Kennedy & "I'm a Berliner": I KNOW we've done this

But I couldn’t find it. Links anyone?

Presidential multilingualism

The second half of this thread deals mostly with the Kennedy-jelly donut question.

I was in Berlin last month and everyone there says its true.

So it must be true :slight_smile:

It is true that “Ich bin ein Berliner” means “I am a jelly filled donut”. But it also means “I am a citizen of Berlin”. I am sure that very few Berliners misunderstood it or even noticed the double meaning immediately. So it is not true that Kennedy made a mistake.

When this thread started, it was “Where was the prior discussion on…” and thus was in ATMB forum. It’s now become an interpretation of Kennedy’s German, and thus belolngs in General Questions, and ergo, here it is.

“Ich bin ein Berliner” is a quite correct expression for the intended sentiment, and the German audience then (and Germans now are) perfectly capable of understanding it as intended. It could be understood as ‘I am a jelly-filled doughnut’ but only out of context. Moreover he did not give his speech on 31 December, the canonical date for consuming Berliner.

True, but technically, a nationality does not need a definite article to preceed it in German. Therefore, my saying “Ich bin Englaenderin” is perfectly correct. I don’t doubt that everybody understood what JFK was saying, but technically its not correct.
Of course, if I’m wrong, I’ll bow to your superior judgement, what with you living there and everything.

Tschild is not just in Germany, he (or she) acutally is German, if memory serves. So yes, tschild would be better able to judge the correctness of this particular sentence.

Also, my wife - who is also German - says the same thing about it. Clear as a bell, Kennedy meant that he was a citizen of Berlin.

I had a coworker once who was from Berlin. On those occassions when we had a chance to eat said jelly filled donuts, he would pick one up, point at it, and say “Ich bin ein Berliner. Das ist ein Pfannkuchen.” Meaning “I am am from Berlin, and this is a jelly filled donut.” Folks from Berlin call the silly things “Pfannkuchen.” Most of the rest of Germany calls them “Berliner” unless they’re calling them “Krapfen” or “Kräppel.”

Actually, jelly filled donut is a bad translation. The things don’t have a hole. That is to say that they more resemble an (extremely) oblate spheroid rather than a toroid. They are deep fried in hot oil, though.

You can buy them at the bakery most times of the year, though where I am they are mostly bought on Rosenmontag (Rose monday,) the day before Mardi Gras (Fat Tuesday.) If you ask you can get the bakery to slip one or two of them filled with mustard into the bag of Krapfen that you buy for the office. This is supposed to be funny - mustard is an awful surprise when you expected jelly.

Ah yes - carnival. Mort Furd probably lives in North Rhine-Westphalia or Rhineland-Palatinate, where they celebrate carnival with a will. That’s the other main occasion for Berliners (apart from Dec 31).

“Ich bin Berliner” und “Ich bin ein Berliner” are both correct ways of saying you are a citizen of Berlin. BTW the place of my birth being what it is, I am entitled to say “Ich bin ein Hamburger” :slight_smile:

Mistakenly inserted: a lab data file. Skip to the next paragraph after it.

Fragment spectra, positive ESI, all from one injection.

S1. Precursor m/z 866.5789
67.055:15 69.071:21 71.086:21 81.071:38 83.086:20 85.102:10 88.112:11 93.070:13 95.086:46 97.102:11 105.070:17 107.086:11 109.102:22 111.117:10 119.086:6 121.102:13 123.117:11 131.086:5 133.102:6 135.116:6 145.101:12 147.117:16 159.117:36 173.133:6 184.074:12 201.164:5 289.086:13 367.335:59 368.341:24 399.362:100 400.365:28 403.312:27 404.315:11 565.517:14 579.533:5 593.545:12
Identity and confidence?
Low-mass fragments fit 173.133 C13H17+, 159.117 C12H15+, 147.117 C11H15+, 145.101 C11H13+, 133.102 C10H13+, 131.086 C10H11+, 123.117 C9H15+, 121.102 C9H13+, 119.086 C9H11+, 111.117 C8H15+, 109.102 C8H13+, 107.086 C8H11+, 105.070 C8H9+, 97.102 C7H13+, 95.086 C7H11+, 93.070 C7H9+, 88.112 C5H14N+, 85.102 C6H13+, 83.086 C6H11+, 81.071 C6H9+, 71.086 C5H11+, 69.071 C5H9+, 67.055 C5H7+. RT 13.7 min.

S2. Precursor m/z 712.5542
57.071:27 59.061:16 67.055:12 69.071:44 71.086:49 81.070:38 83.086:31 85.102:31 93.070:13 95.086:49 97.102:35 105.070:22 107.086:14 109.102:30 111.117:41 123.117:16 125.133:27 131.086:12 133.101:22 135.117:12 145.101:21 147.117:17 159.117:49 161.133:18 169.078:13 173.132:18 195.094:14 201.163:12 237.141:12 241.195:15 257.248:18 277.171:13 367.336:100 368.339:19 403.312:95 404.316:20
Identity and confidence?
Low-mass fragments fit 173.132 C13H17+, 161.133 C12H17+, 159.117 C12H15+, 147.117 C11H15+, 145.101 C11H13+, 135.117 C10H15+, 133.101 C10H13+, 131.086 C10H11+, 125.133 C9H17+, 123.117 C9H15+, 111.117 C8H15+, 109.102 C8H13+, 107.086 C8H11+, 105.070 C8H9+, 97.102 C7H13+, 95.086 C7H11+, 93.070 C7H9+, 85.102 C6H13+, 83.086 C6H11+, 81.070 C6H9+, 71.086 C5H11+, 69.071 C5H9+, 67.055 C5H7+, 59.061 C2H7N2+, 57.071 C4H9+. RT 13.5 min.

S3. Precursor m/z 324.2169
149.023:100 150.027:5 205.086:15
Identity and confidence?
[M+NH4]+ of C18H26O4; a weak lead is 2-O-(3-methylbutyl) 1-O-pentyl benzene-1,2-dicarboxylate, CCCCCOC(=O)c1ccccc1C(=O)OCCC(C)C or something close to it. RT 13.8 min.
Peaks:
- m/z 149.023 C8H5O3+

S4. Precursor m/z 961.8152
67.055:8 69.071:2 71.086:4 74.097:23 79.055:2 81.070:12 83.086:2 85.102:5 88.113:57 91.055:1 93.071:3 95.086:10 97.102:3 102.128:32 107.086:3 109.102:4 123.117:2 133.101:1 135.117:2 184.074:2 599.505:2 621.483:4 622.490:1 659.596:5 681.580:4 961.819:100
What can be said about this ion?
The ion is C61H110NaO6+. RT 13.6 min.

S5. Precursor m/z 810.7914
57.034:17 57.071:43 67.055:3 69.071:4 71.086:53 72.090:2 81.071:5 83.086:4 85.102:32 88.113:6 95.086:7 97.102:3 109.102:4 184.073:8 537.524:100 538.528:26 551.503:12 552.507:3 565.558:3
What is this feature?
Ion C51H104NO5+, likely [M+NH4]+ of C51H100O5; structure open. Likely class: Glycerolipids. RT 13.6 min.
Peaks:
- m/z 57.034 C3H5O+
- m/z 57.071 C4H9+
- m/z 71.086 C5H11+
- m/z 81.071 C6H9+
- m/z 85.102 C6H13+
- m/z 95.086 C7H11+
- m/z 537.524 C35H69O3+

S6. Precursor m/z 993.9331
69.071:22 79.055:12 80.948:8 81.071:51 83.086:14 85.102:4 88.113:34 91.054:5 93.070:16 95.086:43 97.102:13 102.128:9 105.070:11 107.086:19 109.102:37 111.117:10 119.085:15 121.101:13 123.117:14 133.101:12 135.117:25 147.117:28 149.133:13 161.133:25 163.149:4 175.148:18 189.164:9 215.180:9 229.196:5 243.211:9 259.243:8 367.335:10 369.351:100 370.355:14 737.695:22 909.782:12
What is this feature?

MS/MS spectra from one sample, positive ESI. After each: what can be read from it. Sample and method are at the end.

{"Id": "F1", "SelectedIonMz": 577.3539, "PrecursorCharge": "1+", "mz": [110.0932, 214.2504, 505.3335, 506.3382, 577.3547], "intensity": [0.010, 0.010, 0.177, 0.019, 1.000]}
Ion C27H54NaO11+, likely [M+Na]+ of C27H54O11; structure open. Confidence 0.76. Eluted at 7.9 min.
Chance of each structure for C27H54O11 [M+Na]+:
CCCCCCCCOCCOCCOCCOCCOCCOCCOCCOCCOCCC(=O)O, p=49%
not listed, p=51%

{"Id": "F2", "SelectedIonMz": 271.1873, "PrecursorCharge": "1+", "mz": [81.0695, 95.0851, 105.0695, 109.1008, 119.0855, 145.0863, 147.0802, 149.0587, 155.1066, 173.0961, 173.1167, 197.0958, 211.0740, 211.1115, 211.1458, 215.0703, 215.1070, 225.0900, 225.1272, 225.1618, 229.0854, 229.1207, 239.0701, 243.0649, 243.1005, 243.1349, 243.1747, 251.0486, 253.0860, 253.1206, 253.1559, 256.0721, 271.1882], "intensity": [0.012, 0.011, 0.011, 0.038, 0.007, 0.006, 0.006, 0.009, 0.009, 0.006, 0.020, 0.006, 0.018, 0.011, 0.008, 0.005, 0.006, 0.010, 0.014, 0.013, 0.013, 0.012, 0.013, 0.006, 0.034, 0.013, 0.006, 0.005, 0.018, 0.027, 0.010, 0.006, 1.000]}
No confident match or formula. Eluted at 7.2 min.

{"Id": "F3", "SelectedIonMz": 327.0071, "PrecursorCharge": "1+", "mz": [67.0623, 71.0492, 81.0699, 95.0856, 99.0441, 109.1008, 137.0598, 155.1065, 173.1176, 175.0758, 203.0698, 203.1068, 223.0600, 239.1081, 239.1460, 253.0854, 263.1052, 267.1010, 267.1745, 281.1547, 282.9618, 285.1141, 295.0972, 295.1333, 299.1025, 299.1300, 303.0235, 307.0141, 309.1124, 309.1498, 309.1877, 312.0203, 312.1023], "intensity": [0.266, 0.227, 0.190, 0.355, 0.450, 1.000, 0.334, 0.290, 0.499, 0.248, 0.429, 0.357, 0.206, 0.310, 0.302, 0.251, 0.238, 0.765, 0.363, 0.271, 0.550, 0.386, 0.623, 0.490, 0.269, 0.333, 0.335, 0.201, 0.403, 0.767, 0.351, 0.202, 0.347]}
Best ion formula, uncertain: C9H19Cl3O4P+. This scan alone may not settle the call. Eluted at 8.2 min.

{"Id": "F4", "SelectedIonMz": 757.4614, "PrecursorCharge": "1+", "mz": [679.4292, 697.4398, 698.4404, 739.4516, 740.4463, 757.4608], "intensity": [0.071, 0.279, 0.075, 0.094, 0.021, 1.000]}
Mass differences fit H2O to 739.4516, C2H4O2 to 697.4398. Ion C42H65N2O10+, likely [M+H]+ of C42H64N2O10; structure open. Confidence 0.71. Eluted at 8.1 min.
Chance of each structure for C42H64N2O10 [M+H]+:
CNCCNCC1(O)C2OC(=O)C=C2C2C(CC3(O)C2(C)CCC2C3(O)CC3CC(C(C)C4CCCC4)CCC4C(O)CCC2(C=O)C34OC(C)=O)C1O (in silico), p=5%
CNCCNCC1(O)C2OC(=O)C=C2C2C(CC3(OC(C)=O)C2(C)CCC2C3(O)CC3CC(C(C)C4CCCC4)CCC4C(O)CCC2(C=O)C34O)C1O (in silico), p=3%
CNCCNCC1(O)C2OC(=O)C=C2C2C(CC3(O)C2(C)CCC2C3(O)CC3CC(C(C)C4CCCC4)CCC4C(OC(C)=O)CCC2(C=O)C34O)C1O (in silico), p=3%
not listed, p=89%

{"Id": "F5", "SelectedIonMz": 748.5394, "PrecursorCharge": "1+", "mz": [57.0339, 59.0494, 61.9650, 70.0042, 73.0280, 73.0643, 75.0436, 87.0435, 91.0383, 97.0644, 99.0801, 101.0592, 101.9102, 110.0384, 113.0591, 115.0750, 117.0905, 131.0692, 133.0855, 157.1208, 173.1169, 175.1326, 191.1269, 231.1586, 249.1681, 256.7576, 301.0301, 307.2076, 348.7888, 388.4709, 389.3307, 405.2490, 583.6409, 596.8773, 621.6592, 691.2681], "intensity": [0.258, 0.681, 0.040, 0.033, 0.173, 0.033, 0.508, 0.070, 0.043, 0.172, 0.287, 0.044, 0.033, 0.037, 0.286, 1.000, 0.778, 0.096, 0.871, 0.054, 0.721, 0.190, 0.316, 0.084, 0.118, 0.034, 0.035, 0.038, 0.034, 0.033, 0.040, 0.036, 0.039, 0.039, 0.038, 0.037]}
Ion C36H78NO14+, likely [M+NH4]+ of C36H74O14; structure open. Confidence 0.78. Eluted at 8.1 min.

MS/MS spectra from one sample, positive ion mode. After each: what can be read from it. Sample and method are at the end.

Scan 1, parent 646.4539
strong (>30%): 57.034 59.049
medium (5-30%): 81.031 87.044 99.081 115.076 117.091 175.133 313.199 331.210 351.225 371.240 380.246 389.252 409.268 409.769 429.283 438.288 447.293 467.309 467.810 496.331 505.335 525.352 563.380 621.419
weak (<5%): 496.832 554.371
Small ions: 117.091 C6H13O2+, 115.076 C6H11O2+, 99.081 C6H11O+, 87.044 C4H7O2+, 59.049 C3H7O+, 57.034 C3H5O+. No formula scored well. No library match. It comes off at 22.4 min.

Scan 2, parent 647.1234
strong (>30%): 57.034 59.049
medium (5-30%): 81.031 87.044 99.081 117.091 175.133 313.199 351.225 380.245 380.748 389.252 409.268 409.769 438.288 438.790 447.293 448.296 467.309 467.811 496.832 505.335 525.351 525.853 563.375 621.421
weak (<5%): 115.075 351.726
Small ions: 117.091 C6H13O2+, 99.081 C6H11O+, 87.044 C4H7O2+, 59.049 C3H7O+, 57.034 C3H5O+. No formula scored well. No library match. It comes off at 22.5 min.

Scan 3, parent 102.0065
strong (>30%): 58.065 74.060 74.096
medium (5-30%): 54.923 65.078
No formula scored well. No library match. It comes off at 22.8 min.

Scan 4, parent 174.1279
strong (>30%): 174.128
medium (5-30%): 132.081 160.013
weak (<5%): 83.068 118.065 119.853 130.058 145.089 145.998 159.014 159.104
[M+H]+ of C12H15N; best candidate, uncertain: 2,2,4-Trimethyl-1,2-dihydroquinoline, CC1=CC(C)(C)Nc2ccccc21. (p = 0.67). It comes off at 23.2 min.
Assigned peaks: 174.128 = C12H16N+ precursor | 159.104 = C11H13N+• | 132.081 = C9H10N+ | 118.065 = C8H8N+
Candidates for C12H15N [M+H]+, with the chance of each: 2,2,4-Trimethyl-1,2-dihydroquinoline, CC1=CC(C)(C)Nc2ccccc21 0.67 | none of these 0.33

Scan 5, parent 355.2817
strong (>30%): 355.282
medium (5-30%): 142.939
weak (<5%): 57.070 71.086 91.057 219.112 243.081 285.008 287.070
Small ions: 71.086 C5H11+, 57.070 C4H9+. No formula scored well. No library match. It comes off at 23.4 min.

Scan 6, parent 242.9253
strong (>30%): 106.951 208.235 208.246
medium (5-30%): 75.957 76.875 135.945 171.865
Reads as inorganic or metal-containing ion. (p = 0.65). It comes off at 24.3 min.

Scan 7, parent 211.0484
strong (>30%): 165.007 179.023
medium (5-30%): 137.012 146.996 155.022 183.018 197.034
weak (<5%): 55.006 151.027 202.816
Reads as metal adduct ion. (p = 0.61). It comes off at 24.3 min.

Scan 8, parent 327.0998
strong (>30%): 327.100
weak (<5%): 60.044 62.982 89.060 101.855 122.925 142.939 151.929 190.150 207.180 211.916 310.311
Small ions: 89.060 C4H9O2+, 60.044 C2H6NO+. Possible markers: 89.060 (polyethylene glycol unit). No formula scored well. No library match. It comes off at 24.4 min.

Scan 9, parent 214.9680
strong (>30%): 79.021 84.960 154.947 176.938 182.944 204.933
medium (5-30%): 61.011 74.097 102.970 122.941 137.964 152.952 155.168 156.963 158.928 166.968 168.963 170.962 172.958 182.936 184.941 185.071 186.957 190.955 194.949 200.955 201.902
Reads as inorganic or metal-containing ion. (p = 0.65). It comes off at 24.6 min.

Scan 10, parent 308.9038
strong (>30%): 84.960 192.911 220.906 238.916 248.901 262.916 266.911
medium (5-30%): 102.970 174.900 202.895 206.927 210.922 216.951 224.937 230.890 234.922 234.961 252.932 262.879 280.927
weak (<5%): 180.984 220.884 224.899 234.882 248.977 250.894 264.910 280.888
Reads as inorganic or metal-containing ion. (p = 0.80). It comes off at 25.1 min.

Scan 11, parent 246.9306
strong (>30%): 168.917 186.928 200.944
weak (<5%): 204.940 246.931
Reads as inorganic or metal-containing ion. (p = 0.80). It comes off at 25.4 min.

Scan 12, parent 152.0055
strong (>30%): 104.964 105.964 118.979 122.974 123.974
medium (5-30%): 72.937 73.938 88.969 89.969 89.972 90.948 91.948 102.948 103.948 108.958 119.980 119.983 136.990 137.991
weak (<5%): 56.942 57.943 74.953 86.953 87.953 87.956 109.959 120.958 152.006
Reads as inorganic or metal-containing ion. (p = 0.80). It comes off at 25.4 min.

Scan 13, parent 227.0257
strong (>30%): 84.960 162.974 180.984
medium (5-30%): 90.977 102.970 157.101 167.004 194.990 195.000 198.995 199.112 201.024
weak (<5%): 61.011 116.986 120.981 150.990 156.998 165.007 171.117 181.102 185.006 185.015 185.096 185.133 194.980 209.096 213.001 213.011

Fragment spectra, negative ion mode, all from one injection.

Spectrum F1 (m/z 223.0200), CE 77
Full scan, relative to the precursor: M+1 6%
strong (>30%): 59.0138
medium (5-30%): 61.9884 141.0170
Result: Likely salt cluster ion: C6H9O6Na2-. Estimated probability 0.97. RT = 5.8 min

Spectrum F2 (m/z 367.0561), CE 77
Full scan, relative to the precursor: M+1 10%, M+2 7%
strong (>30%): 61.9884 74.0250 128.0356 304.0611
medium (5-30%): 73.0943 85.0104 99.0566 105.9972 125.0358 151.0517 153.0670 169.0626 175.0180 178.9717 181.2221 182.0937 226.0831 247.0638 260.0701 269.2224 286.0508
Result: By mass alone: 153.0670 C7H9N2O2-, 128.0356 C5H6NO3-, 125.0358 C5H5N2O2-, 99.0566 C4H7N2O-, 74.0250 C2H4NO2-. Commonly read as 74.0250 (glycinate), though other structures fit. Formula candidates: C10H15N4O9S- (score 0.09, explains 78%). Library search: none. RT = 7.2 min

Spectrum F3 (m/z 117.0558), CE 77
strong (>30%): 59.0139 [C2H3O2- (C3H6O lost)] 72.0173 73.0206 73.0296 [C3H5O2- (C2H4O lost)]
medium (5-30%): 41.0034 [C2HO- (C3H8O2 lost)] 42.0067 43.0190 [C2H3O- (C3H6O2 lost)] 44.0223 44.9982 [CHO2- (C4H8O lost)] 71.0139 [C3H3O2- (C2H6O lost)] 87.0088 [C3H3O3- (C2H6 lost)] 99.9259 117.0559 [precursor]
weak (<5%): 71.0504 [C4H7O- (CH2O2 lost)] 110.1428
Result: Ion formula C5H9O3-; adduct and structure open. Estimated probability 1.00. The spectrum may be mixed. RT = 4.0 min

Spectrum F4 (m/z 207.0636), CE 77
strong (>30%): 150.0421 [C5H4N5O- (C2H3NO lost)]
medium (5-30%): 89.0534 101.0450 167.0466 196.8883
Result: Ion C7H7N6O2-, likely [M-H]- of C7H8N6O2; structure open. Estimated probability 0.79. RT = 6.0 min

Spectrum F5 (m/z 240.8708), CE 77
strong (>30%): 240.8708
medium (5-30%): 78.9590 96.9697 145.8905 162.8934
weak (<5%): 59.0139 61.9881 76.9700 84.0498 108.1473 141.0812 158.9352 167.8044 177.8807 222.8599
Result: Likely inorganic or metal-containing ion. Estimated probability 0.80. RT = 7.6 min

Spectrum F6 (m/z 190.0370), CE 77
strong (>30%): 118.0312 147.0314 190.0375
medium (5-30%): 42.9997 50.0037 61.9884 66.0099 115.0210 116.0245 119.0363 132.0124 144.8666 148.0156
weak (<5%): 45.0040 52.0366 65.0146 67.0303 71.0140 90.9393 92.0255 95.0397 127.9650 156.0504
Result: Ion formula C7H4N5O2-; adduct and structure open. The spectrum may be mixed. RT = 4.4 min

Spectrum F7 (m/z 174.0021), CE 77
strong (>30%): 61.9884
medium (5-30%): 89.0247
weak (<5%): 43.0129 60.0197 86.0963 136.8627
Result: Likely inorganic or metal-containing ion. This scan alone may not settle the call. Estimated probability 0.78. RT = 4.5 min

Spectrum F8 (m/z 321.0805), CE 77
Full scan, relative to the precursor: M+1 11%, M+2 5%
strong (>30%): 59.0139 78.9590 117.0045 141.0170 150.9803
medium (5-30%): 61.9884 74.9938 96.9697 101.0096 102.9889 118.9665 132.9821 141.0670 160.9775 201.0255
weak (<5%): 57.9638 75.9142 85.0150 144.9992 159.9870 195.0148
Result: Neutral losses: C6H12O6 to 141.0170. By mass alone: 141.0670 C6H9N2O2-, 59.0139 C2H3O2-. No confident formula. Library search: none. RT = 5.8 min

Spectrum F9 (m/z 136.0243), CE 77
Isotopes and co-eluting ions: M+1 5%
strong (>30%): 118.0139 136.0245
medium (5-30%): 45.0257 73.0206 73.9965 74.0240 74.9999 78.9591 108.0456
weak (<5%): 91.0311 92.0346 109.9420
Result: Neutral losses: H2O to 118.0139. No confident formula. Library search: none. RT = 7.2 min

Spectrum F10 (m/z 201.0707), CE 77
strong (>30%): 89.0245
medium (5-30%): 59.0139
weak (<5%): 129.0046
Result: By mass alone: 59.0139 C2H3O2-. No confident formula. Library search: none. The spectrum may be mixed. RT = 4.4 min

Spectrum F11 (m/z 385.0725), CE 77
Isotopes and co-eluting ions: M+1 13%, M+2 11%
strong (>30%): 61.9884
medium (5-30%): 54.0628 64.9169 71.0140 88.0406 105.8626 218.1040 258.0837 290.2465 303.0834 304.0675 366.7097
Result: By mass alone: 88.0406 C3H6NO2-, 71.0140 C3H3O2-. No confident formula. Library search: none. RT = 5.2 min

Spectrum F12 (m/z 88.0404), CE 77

Rheinland-Pfalz, though the folks in Wiesbaden (the capitol of the state of Hessen) seem to get into the swing of things pretty well, too. They sort of have to, though. They are right across the river from Mainz (the capitol of the states of Rheinland-Pfalz.) The Wiesbadeners ate plenty of Berliners on Rosenmontag - including real ones, if girls from Berlin happened to be around. The parties can get out of hand.

I was taught that he could not have truthfully said “Ich bin Berliner” just as I can not truthfully say “Ich bin Amerikaner”, because he was not a Berliner and I am not an American. “Ich bin ein Berliner” is (again, according to how I was taught) somehing vaguely along the lines of “I am like a Berliner”, or “I identify with Berliners” (and, by the way, Ich bin nicht ein Amerikaner! :smiley: ).

More like good translation but inaccurate English term. Unless they are different from what an American would call a jelly donut.

Hmm, that’s usually what I think of when I hear “jelly-filled donut.” None of the jelly donuts I remember getting at the local bakery as a kid came with holes. Just flattened balls with chocolate or frosting on top with a tell-tale jelly injector entry wound on the side. Perhaps I have been improperly been calling them donuts all this time.

Picture of Berliners being sold at an event in Switzerland. The contraption on the steel bucket behind the older gentleman’s left hand looks as if it’s the jelly injection device.

Those “berliners” in the picture look like the most common form of doughnut in Australia, though we also have the toroidal ones without filling. Funnily enough, the best “berliners” I know come from a place called the American Doughnut Company.

Lambchops, you must be in Victoria.
On a visit to Melbourne as a child I learnt that doughnuts in Vic and NSW differed.
I also got a shock when I asked for scollops for dinner, dear aunty then explained potato cakes.

Something like what I call a Bismark.

When I was in New York City, The bismarks I recall eating, and enjoying immensly, were bar shaped, filled with custard, and iced with white or maple icing. Yum.

My real estate agent, who is german and was in Berlin at the time (though not at the speech) said that the connection to the pastry was made later and only served to further endear Kennedy to most of the people in Germany. I guess he was quite popular over there. If you watch film of the speech, you’ll see that the remark went over quite well.